Mindful eating part IV: Body image

In sports like running and triathlons, there will always be a focus on body composition and for many athletes, a desire to be leaner.
Specific to running economy, speed and aerobic capabilities, leanness in athletes, as it relates to performance improvements, is a topic that will never go away.

There's nothing wrong with athletes seeking weight loss, a decrease in body fat or an increase in lean muscle mass. This could be for aesthetics and self-esteem, to experience and improvement in performance and/or for overall health. 

Every year, I see my body composition change as I prepare for my peak races. But my race weight is unintentional as it is simply the weight on my body that I bring to race day. 
And I don't know that number because I don't weigh myself. 

I have never been against the idea of athletes changing body composition, especially if it improves overall health but there are many ways to improve performance and not always is weight loss the catalyst for performance improvements.

Health is always my number one goal when I work with athletes on nutrition or coaching. So when it comes to performance improvements, related to body composition, my strategy for changing an athlete's body composition involves no extreme strategy except to to make sure that my athletes eat a healthy diet and support their metabolic demands with proper nutrition before, during and after workouts.

Body composition changes can be a direct result of fueling your body properly before, during and after workouts, staying consistent with your training plan, getting good sleep and eating a healthy, balanced diet to support metabolic/energy demands throughout my season.  A change in body composition does not have to require extreme approaches unless you call eating before a workout, fueling during a workout, recovering after a workout and eating a healthy diet throughout the day, extreme.

In my opinion, intentional weight loss strategy like don't eat these foods, don't eat more than this many carbohydrates, fast before workouts or consume less than this many calories during long workouts are unhealthy for athletes. I believe that weight/body changes can occur naturally as a result of making sure that athletes properly fuel and nourish their body at all times.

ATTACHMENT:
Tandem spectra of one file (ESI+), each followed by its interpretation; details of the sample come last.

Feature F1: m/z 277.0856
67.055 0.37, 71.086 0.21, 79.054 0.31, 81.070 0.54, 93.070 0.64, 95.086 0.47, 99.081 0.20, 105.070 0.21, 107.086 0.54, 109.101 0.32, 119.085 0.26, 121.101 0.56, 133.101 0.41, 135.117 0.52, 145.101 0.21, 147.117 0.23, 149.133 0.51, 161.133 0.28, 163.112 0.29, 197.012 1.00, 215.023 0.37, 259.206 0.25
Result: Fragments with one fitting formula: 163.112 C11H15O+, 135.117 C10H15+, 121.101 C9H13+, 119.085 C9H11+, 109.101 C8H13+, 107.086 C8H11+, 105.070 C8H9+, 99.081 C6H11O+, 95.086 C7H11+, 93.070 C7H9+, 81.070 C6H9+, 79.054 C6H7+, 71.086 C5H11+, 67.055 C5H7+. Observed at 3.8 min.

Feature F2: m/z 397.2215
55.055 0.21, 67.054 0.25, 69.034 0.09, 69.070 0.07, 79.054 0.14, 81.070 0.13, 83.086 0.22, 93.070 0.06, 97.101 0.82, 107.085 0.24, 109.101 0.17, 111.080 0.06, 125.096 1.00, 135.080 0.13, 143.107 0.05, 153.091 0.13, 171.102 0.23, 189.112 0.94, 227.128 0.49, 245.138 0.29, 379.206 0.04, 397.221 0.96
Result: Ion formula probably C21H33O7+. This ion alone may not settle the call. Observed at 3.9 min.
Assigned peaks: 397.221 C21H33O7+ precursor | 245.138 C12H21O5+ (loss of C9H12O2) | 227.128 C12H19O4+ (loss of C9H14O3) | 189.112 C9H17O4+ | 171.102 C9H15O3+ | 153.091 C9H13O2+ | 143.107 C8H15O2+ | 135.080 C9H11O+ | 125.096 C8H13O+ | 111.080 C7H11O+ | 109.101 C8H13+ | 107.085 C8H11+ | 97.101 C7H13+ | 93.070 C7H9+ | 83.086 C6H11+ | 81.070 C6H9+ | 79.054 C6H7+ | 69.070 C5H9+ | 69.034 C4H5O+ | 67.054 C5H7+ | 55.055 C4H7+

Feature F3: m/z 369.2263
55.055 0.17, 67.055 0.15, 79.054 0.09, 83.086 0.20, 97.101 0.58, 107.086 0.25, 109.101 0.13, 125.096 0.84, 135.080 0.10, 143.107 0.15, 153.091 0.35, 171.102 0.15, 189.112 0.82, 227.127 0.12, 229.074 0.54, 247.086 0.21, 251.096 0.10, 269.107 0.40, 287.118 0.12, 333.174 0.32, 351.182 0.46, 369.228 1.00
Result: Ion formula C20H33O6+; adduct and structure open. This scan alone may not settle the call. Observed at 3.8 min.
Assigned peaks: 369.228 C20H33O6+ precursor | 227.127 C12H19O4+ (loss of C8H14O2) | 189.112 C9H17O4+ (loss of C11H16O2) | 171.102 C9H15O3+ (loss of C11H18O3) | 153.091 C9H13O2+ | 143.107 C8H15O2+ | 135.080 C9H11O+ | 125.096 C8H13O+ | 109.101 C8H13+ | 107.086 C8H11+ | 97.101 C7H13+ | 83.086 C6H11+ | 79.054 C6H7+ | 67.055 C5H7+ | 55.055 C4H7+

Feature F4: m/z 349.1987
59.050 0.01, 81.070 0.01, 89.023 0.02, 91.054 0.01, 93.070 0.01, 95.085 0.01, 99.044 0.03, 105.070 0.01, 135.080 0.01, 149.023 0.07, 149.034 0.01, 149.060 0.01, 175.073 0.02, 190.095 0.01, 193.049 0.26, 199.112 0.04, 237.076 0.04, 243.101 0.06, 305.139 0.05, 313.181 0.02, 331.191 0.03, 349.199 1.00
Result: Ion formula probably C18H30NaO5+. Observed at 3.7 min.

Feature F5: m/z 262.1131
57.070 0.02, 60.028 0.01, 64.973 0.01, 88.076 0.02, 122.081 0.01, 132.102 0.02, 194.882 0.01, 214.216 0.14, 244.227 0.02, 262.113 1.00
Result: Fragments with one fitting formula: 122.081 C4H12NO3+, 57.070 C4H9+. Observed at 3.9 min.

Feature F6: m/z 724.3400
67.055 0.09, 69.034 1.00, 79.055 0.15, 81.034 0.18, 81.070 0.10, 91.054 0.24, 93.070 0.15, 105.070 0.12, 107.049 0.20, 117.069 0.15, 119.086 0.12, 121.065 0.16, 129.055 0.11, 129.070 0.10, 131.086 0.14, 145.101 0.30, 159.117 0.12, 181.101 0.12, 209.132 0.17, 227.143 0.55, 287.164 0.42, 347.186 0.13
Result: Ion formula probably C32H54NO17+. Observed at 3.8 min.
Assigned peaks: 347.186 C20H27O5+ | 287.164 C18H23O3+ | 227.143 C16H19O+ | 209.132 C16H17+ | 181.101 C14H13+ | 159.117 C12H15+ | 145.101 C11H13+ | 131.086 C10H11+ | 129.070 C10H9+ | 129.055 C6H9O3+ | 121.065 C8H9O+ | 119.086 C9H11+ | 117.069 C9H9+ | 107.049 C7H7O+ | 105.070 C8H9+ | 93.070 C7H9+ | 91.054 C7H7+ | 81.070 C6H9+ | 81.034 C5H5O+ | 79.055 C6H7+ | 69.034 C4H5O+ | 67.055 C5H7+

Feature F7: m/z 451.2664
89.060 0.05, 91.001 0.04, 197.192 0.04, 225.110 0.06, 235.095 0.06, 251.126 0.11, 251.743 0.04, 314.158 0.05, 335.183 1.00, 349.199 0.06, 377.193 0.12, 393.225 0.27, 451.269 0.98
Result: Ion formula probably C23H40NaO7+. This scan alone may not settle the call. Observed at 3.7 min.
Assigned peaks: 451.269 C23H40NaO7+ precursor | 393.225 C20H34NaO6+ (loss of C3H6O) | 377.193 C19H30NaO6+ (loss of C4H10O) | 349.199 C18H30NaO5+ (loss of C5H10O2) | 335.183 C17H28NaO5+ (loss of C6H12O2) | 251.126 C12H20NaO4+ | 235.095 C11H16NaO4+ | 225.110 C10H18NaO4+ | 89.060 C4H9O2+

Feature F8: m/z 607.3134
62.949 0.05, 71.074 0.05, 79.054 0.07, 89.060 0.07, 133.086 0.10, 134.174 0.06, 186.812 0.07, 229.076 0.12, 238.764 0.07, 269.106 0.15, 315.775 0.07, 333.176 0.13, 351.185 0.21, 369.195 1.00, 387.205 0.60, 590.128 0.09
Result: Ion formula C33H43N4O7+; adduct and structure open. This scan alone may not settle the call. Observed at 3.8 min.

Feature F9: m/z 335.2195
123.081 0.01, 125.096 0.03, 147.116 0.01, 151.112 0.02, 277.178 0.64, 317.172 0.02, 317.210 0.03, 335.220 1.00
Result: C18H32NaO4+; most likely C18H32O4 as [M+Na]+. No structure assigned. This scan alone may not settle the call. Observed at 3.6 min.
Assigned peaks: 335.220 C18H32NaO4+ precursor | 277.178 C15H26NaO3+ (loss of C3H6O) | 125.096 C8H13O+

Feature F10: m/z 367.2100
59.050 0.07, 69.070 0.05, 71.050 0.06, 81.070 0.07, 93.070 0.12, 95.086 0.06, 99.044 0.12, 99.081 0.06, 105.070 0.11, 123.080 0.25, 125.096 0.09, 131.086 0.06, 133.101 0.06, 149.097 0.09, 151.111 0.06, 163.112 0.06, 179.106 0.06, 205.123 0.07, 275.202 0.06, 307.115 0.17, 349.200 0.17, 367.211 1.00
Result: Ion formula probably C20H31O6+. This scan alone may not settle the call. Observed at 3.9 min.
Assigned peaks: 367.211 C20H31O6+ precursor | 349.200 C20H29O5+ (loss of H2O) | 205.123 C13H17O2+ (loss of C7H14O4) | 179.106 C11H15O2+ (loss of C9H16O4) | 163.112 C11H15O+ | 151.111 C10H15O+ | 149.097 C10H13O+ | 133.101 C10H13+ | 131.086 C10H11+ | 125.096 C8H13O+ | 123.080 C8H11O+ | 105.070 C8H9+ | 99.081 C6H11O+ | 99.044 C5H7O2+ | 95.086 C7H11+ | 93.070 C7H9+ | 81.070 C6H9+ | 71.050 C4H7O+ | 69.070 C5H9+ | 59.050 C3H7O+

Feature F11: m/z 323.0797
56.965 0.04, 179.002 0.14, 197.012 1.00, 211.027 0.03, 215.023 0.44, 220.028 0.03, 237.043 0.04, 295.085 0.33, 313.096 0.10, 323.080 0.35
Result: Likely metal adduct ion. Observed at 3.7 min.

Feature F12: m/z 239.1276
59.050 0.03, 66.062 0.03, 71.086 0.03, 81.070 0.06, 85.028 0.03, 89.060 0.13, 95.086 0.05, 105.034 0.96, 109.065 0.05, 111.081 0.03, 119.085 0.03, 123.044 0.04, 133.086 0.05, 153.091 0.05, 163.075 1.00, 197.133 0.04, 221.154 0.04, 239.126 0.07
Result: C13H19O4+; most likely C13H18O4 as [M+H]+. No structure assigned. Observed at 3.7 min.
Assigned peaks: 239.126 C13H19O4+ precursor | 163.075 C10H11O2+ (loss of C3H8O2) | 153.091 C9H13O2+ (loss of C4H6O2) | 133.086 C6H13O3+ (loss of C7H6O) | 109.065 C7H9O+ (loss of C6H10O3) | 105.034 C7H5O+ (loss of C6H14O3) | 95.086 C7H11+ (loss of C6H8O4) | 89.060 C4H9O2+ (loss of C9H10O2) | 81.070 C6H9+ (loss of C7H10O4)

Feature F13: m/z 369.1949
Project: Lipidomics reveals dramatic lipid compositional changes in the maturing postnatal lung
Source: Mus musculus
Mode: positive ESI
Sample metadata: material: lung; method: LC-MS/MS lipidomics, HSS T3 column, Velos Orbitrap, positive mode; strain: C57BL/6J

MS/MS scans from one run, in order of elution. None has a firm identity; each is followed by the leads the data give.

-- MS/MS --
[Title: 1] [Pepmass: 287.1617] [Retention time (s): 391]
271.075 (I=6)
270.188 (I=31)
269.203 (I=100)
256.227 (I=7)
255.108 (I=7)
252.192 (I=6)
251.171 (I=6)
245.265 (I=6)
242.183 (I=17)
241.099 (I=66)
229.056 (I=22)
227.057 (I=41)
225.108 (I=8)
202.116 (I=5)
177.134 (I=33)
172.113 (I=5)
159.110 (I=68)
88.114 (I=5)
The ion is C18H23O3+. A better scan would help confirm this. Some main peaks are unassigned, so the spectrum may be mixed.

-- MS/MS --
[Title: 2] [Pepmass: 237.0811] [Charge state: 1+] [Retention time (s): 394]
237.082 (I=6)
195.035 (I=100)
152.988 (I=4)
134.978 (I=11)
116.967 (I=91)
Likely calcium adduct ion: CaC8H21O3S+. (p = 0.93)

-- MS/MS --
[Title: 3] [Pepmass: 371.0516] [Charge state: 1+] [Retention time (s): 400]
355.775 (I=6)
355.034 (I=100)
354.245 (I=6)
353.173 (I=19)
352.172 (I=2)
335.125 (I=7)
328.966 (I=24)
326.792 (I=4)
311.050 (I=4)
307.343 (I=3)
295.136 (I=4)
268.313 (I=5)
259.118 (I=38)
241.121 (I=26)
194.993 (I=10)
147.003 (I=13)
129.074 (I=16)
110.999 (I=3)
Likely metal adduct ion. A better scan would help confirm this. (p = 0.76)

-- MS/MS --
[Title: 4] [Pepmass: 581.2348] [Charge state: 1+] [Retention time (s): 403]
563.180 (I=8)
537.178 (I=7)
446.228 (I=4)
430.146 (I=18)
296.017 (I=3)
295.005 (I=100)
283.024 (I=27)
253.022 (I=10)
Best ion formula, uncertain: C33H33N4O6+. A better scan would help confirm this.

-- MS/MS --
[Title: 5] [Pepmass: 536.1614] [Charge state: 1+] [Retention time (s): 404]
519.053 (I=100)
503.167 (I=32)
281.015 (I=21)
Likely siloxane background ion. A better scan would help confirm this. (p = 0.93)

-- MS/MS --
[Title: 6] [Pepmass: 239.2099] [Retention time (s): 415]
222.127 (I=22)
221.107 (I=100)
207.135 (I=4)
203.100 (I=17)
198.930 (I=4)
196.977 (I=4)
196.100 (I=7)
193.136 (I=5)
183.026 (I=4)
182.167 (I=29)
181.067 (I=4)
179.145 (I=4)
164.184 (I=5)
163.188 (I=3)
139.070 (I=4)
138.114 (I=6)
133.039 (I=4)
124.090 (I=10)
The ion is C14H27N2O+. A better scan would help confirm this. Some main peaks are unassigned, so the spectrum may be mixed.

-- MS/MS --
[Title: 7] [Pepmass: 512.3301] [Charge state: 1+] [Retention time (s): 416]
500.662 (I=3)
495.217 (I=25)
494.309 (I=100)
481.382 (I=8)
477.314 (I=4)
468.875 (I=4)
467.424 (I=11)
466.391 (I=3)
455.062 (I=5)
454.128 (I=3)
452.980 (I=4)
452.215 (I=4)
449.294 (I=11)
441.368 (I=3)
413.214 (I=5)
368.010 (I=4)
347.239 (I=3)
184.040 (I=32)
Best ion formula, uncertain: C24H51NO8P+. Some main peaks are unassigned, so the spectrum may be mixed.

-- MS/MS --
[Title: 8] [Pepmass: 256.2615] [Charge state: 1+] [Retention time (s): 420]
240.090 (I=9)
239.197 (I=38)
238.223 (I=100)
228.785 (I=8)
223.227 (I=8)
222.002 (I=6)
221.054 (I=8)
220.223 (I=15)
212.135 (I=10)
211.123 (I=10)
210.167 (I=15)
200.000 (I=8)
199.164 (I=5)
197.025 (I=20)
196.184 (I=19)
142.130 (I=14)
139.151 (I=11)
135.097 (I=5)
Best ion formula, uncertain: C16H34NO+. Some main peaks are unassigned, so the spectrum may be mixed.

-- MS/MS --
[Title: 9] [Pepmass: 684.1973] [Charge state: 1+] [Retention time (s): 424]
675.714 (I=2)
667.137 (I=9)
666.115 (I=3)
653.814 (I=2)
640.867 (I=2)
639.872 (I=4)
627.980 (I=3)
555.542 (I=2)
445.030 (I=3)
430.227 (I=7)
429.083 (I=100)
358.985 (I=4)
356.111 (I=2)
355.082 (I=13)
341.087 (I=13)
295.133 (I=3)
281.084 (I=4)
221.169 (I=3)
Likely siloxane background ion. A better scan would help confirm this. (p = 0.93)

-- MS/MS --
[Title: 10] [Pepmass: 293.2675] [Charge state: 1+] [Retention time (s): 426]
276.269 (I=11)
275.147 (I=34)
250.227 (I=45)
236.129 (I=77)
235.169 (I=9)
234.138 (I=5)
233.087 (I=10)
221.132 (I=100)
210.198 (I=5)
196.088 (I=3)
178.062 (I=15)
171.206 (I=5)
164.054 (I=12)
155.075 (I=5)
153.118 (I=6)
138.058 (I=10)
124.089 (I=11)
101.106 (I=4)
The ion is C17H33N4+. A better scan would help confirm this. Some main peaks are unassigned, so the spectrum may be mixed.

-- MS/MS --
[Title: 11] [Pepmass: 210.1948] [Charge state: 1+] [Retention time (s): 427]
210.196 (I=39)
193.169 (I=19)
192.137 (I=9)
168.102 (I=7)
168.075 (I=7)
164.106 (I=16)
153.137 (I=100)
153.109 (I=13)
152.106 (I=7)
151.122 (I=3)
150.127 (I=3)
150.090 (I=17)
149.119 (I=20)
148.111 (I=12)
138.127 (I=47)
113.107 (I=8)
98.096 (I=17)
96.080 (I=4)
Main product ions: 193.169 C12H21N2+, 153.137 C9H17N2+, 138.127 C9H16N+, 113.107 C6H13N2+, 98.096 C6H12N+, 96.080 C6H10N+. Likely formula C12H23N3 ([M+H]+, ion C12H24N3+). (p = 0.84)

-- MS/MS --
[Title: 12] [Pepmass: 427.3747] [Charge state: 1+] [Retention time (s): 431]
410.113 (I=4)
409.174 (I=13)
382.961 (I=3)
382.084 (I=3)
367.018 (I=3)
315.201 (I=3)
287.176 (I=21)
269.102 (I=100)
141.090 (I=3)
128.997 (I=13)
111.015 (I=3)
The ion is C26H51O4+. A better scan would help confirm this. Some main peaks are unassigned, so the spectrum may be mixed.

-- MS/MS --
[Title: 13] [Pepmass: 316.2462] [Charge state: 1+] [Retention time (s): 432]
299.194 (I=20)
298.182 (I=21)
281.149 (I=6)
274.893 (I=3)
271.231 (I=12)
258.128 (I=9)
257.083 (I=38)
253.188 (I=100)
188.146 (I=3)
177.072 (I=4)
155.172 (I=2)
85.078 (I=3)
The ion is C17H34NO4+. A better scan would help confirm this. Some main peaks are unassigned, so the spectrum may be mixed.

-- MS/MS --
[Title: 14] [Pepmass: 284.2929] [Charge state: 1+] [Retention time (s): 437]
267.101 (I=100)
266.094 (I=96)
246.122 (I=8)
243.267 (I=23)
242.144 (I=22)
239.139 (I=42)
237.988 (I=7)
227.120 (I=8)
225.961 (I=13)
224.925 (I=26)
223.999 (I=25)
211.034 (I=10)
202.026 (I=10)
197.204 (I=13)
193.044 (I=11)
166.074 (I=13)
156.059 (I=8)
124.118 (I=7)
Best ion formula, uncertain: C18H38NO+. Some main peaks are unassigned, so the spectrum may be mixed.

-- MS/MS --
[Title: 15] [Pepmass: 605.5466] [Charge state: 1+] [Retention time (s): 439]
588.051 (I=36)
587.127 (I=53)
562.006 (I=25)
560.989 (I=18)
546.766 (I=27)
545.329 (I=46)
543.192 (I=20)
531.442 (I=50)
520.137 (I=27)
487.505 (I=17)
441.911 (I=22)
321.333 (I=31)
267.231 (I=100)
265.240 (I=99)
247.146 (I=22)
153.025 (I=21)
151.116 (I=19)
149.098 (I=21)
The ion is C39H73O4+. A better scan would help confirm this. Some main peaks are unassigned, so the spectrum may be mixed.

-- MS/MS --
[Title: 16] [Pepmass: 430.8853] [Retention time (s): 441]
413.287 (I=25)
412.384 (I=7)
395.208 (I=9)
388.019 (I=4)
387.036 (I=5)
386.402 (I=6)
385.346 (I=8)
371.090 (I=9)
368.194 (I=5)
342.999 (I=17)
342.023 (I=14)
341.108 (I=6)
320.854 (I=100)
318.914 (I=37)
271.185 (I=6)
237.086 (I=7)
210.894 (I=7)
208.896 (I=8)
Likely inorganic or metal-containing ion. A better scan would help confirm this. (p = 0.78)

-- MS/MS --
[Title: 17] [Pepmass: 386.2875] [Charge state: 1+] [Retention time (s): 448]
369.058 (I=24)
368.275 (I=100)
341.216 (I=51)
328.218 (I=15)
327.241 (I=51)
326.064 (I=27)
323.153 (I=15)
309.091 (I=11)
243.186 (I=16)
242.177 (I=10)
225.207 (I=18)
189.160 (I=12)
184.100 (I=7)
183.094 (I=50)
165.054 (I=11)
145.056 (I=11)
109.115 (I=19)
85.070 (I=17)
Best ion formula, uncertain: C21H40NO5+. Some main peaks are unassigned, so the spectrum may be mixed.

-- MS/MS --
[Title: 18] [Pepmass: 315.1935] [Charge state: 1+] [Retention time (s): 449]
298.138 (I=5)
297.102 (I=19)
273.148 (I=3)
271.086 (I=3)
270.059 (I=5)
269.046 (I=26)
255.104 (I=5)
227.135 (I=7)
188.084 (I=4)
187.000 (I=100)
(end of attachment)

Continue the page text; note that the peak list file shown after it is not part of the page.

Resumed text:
And guess what, with this approach performance improvements happen naturally as well.
Athletes are driven. 
They are hard working, a bit stubborn at times and they love consistency.
They strive for improvements and they are willing to make sacrifices and investments in order to experience progress.

When a hard working, driven, disciplined and focused athlete is training for an event, it is normal that body composition will be on the mind of an athlete. Because you see and feel our body, often wrapped tight in spandex, with every aerobic and anaerobic effort, it is normal to assume that a change in body weight and/or body composition may make you feel better when you workout and may improve your training which may improve your race day performances. 

However, athletic performance can not be predicted by a certain weight, body composition or change in weight or body composition. Many times, athletes try to change body weight/composition and performance and/or health declines.

It is important to understand that body composition or weight changes may not be ideal for every athlete and above all, the strategies that athletes employ to change body composition may increase the risk for eating disorder thoughts and behaviors.

For age-group and professional athletes, the very same qualities that help athletes improve fitness in order to be prepared for race day may resemble the traits of athletes who are at risk for an eating disorder.

Athletes are already known to demonstrate extreme behaviors to improve performance so it wouldn't be a stretch to assume that many athletes see extreme eating behaviors as "normal".

without the ability to eat mindfully or to maintain a healthy relationship with food, an athlete who seeks body composition changes may have the tendency to restrict too much, with the intention to lose weight quickly and can ultimately carry restrictive or obsessive eating habits throughout the entire training and racing season.

Do you have a healthy relationship with food?

Eating disorders are a serious concern when it comes to athletes as a body that is malnourished or deprived in key nutrients, energy or fluids will not perform well and will certain struggle to remain in good health. You may feel that you are not at risk for an eating disorder but instead, you are following the advice of a professional who is helping you lose weight or change body composition in a "healthy" way in order to improve performance.

Let's consider the basic strategies to improve performance:
-Follow a smart, periodized training plan
-Eat a healthy diet to keep the body in good health